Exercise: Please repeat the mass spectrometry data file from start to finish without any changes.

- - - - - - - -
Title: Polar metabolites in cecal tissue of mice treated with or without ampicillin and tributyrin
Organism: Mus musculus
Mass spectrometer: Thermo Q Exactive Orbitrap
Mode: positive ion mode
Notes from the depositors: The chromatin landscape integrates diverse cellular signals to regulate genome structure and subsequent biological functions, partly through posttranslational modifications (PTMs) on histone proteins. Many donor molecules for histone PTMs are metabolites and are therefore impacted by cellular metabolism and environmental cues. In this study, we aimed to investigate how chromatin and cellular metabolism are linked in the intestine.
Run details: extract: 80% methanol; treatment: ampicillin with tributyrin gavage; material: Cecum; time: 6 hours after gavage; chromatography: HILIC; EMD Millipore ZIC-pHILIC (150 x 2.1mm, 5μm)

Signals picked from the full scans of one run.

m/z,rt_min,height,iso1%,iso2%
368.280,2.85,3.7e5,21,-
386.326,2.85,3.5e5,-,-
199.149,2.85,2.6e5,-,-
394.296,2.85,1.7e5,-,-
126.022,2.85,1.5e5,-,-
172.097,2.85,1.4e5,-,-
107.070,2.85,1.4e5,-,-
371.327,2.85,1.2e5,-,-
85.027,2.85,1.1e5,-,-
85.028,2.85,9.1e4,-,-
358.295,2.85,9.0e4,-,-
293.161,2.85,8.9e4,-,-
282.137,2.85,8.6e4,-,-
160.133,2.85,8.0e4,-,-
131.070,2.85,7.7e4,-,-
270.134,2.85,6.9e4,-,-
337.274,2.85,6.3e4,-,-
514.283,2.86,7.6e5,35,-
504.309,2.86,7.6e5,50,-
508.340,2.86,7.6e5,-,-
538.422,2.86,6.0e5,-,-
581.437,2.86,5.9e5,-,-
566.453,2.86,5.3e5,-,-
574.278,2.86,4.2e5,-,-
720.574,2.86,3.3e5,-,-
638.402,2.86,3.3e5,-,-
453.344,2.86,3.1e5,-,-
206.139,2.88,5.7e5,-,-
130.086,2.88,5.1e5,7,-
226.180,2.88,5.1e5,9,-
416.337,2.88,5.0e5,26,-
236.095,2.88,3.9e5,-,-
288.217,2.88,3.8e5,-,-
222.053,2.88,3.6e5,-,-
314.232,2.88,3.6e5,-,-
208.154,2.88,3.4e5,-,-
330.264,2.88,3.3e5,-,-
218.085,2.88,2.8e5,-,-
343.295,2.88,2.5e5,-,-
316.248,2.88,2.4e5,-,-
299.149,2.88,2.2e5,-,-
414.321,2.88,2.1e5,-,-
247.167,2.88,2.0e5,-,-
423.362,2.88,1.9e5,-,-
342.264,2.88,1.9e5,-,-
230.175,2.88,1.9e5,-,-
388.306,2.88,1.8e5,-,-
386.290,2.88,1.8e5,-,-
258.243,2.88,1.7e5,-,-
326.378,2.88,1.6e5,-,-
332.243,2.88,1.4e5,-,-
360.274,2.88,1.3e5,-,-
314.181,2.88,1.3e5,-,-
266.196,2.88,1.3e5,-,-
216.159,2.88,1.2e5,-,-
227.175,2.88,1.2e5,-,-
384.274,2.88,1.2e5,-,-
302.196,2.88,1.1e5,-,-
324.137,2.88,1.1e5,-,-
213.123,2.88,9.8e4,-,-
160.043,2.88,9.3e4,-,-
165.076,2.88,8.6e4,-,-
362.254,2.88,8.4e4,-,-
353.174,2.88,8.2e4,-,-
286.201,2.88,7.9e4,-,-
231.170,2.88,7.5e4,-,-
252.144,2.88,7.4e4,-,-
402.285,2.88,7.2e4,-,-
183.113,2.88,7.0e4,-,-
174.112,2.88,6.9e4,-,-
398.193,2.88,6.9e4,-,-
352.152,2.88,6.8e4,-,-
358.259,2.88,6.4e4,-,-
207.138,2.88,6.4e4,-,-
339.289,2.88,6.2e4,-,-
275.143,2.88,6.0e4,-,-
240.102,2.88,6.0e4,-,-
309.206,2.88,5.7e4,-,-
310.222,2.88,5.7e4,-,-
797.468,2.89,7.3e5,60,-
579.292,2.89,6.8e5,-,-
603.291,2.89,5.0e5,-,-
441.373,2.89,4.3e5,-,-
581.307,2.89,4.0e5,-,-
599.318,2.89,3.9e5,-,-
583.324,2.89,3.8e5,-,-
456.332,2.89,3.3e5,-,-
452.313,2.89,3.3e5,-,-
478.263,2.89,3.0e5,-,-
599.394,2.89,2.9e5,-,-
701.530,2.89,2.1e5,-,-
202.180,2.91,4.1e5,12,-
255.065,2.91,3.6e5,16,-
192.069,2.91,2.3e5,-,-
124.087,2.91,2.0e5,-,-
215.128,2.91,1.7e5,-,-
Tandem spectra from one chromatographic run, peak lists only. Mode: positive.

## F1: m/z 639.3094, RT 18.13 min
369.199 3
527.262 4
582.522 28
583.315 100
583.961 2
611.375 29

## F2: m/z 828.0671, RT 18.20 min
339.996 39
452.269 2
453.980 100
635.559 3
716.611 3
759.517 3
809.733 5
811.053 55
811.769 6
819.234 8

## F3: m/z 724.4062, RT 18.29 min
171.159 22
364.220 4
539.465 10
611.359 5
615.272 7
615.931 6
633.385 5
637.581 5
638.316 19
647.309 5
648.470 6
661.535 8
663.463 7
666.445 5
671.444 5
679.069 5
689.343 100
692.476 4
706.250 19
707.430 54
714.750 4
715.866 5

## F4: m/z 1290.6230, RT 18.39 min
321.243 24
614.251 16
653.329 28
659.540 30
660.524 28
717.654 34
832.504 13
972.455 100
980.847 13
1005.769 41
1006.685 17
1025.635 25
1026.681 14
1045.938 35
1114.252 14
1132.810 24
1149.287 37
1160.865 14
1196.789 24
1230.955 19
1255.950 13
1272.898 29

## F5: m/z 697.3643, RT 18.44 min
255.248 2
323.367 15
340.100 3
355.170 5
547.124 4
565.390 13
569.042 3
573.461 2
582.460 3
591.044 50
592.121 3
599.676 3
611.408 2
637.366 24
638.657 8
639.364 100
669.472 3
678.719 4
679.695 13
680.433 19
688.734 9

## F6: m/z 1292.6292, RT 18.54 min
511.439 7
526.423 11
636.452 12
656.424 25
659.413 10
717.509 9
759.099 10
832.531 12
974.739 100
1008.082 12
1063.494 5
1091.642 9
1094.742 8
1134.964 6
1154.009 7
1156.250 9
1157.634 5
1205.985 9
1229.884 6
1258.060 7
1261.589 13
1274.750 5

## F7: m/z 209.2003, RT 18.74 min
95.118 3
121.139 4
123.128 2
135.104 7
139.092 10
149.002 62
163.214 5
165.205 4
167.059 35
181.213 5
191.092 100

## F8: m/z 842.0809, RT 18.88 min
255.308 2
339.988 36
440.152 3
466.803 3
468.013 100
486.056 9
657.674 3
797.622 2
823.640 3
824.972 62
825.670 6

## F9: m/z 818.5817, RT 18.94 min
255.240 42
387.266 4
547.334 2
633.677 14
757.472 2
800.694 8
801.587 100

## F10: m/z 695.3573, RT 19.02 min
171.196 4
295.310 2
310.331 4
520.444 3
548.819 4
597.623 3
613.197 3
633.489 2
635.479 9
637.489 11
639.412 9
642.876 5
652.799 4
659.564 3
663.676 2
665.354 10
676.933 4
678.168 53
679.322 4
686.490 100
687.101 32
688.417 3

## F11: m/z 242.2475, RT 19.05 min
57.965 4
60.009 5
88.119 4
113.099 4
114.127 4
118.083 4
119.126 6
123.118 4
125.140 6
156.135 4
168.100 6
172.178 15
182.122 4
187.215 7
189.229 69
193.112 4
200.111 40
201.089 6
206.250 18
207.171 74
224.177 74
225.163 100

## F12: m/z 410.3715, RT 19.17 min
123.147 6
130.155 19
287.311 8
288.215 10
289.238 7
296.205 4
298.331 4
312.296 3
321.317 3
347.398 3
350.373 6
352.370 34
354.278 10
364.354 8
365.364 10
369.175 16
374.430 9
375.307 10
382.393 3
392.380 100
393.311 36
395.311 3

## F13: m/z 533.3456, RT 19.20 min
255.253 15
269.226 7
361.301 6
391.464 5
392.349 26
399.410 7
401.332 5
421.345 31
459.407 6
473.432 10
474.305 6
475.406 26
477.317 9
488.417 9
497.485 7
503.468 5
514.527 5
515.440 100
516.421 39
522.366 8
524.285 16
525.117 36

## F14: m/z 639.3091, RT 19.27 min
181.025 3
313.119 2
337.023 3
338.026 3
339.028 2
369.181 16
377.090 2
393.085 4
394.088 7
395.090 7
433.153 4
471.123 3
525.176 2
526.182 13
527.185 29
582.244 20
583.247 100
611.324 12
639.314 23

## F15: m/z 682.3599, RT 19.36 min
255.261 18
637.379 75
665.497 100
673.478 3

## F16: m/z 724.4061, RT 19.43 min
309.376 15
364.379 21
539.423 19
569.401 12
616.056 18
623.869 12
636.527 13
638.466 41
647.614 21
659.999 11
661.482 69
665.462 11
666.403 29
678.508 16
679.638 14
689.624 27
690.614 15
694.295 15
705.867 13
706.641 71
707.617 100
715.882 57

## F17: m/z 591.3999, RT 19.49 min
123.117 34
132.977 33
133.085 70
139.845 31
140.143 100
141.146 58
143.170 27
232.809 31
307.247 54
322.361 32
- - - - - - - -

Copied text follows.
Title: Polar metabolites in cecal tissue of mice treated with or without ampicillin and tributyrin
Organism: Mus musculus
Mass spectrometer: Thermo Q Exactive Orbitrap
Mode: positive ion mode
Notes from the depositors: The chromatin landscape integrates diverse cellular signals to regulate genome structure and subsequent biological functions, partly through posttranslational modifications (PTMs) on histone proteins. Many donor molecules for histone PTMs are metabolites and are therefore impacted by cellular metabolism and environmental cues. In this study, we aimed to investigate how chromatin and cellular metabolism are linked in the intestine.
Run details: extract: 80% methanol; treatment: ampicillin with tributyrin gavage; material: Cecum; time: 6 hours after gavage; chromatography: HILIC; EMD Millipore ZIC-pHILIC (150 x 2.1mm, 5μm)

Signals picked from the full scans of one run.

m/z,rt_min,height,iso1%,iso2%
368.280,2.85,3.7e5,21,-
386.326,2.85,3.5e5,-,-
199.149,2.85,2.6e5,-,-
394.296,2.85,1.7e5,-,-
126.022,2.85,1.5e5,-,-
172.097,2.85,1.4e5,-,-
107.070,2.85,1.4e5,-,-
371.327,2.85,1.2e5,-,-
85.027,2.85,1.1e5,-,-
85.028,2.85,9.1e4,-,-
358.295,2.85,9.0e4,-,-
293.161,2.85,8.9e4,-,-
282.137,2.85,8.6e4,-,-
160.133,2.85,8.0e4,-,-
131.070,2.85,7.7e4,-,-
270.134,2.85,6.9e4,-,-
337.274,2.85,6.3e4,-,-
514.283,2.86,7.6e5,35,-
504.309,2.86,7.6e5,50,-
508.340,2.86,7.6e5,-,-
538.422,2.86,6.0e5,-,-
581.437,2.86,5.9e5,-,-
566.453,2.86,5.3e5,-,-
574.278,2.86,4.2e5,-,-
720.574,2.86,3.3e5,-,-
638.402,2.86,3.3e5,-,-
453.344,2.86,3.1e5,-,-
206.139,2.88,5.7e5,-,-
130.086,2.88,5.1e5,7,-
226.180,2.88,5.1e5,9,-
416.337,2.88,5.0e5,26,-
236.095,2.88,3.9e5,-,-
288.217,2.88,3.8e5,-,-
222.053,2.88,3.6e5,-,-
314.232,2.88,3.6e5,-,-
208.154,2.88,3.4e5,-,-
330.264,2.88,3.3e5,-,-
218.085,2.88,2.8e5,-,-
343.295,2.88,2.5e5,-,-
316.248,2.88,2.4e5,-,-
299.149,2.88,2.2e5,-,-
414.321,2.88,2.1e5,-,-
247.167,2.88,2.0e5,-,-
423.362,2.88,1.9e5,-,-
342.264,2.88,1.9e5,-,-
230.175,2.88,1.9e5,-,-
388.306,2.88,1.8e5,-,-
386.290,2.88,1.8e5,-,-
258.243,2.88,1.7e5,-,-
326.378,2.88,1.6e5,-,-
332.243,2.88,1.4e5,-,-
360.274,2.88,1.3e5,-,-
314.181,2.88,1.3e5,-,-
266.196,2.88,1.3e5,-,-
216.159,2.88,1.2e5,-,-
227.175,2.88,1.2e5,-,-
384.274,2.88,1.2e5,-,-
302.196,2.88,1.1e5,-,-
324.137,2.88,1.1e5,-,-
213.123,2.88,9.8e4,-,-
160.043,2.88,9.3e4,-,-
165.076,2.88,8.6e4,-,-
362.254,2.88,8.4e4,-,-
353.174,2.88,8.2e4,-,-
286.201,2.88,7.9e4,-,-
231.170,2.88,7.5e4,-,-
252.144,2.88,7.4e4,-,-
402.285,2.88,7.2e4,-,-
183.113,2.88,7.0e4,-,-
174.112,2.88,6.9e4,-,-
398.193,2.88,6.9e4,-,-
352.152,2.88,6.8e4,-,-
358.259,2.88,6.4e4,-,-
207.138,2.88,6.4e4,-,-
339.289,2.88,6.2e4,-,-
275.143,2.88,6.0e4,-,-
240.102,2.88,6.0e4,-,-
309.206,2.88,5.7e4,-,-
310.222,2.88,5.7e4,-,-
797.468,2.89,7.3e5,60,-
579.292,2.89,6.8e5,-,-
603.291,2.89,5.0e5,-,-
441.373,2.89,4.3e5,-,-
581.307,2.89,4.0e5,-,-
599.318,2.89,3.9e5,-,-
583.324,2.89,3.8e5,-,-
456.332,2.89,3.3e5,-,-
452.313,2.89,3.3e5,-,-
478.263,2.89,3.0e5,-,-
599.394,2.89,2.9e5,-,-
701.530,2.89,2.1e5,-,-
202.180,2.91,4.1e5,12,-
255.065,2.91,3.6e5,16,-
192.069,2.91,2.3e5,-,-
124.087,2.91,2.0e5,-,-
215.128,2.91,1.7e5,-,-
Tandem spectra from one chromatographic run, peak lists only. Mode: positive.

## F1: m/z 639.3094, RT 18.13 min
369.199 3
527.262 4
582.522 28
583.315 100
583.961 2
611.375 29

## F2: m/z 828.0671, RT 18.20 min
339.996 39
452.269 2
453.980 100
635.559 3
716.611 3
759.517 3
809.733 5
811.053 55
811.769 6
819.234 8

## F3: m/z 724.4062, RT 18.29 min
171.159 22
364.220 4
539.465 10
611.359 5
615.272 7
615.931 6
633.385 5
637.581 5
638.316 19
647.309 5
648.470 6
661.535 8
663.463 7
666.445 5
671.444 5
679.069 5
689.343 100
692.476 4
706.250 19
707.430 54
714.750 4
715.866 5

## F4: m/z 1290.6230, RT 18.39 min
321.243 24
614.251 16
653.329 28
659.540 30
660.524 28
717.654 34
832.504 13
972.455 100
980.847 13
1005.769 41
1006.685 17
1025.635 25
1026.681 14
1045.938 35
1114.252 14
1132.810 24
1149.287 37
1160.865 14
1196.789 24
1230.955 19
1255.950 13
1272.898 29

## F5: m/z 697.3643, RT 18.44 min
255.248 2
323.367 15
340.100 3
355.170 5
547.124 4
565.390 13
569.042 3
573.461 2
582.460 3
591.044 50
592.121 3
599.676 3
611.408 2
637.366 24
638.657 8
639.364 100
669.472 3
678.719 4
679.695 13
680.433 19
688.734 9

## F6: m/z 1292.6292, RT 18.54 min
511.439 7
526.423 11
636.452 12
656.424 25
659.413 10
717.509 9
759.099 10
832.531 12
974.739 100
1008.082 12
1063.494 5
1091.642 9
1094.742 8
1134.964 6
1154.009 7
1156.250 9
1157.634 5
1205.985 9
1229.884 6
1258.060 7
1261.589 13
1274.750 5

## F7: m/z 209.2003, RT 18.74 min
95.118 3
121.139 4
123.128 2
135.104 7
139.092 10
149.002 62
163.214 5
165.205 4
167.059 35
181.213 5
191.092 100

## F8: m/z 842.0809, RT 18.88 min
255.308 2
339.988 36
440.152 3
466.803 3
468.013 100
486.056 9
657.674 3
797.622 2
823.640 3
824.972 62
825.670 6

## F9: m/z 818.5817, RT 18.94 min
255.240 42
387.266 4
547.334 2
633.677 14
757.472 2
800.694 8
801.587 100

## F10: m/z 695.3573, RT 19.02 min
171.196 4
295.310 2
310.331 4
520.444 3
548.819 4
597.623 3
613.197 3
633.489 2
635.479 9
637.489 11
639.412 9
642.876 5
652.799 4
659.564 3
663.676 2
665.354 10
676.933 4
678.168 53
679.322 4
686.490 100
687.101 32
688.417 3

## F11: m/z 242.2475, RT 19.05 min
57.965 4
60.009 5
88.119 4
113.099 4
114.127 4
118.083 4
119.126 6
123.118 4
125.140 6
156.135 4
168.100 6
172.178 15
182.122 4
187.215 7
189.229 69
193.112 4
200.111 40
201.089 6
206.250 18
207.171 74
224.177 74
225.163 100

## F12: m/z 410.3715, RT 19.17 min
123.147 6
130.155 19
287.311 8
288.215 10
289.238 7
296.205 4
298.331 4
312.296 3
321.317 3
347.398 3
350.373 6
352.370 34
354.278 10
364.354 8
365.364 10
369.175 16
374.430 9
375.307 10
382.393 3
392.380 100
393.311 36
395.311 3

## F13: m/z 533.3456, RT 19.20 min
255.253 15
269.226 7
361.301 6
391.464 5
392.349 26
399.410 7
401.332 5
421.345 31
459.407 6
473.432 10
474.305 6
475.406 26
477.317 9
488.417 9
497.485 7
503.468 5
514.527 5
515.440 100
516.421 39
522.366 8
524.285 16
525.117 36

## F14: m/z 639.3091, RT 19.27 min
181.025 3
313.119 2
337.023 3
338.026 3
339.028 2
369.181 16
377.090 2
393.085 4
394.088 7
395.090 7
433.153 4
471.123 3
525.176 2
526.182 13
527.185 29
582.244 20
583.247 100
611.324 12
639.314 23

## F15: m/z 682.3599, RT 19.36 min
255.261 18
637.379 75
665.497 100
673.478 3

## F16: m/z 724.4061, RT 19.43 min
309.376 15
364.379 21
539.423 19
569.401 12
616.056 18
623.869 12
636.527 13
638.466 41
647.614 21
659.999 11
661.482 69
665.462 11
666.403 29
678.508 16
679.638 14
689.624 27
690.614 15
694.295 15
705.867 13
706.641 71
707.617 100
715.882 57

## F17: m/z 591.3999, RT 19.49 min
123.117 34
132.977 33
133.085 70
139.845 31
140.143 100
141.146 58
143.170 27
232.809 31
307.247 54
322.361 32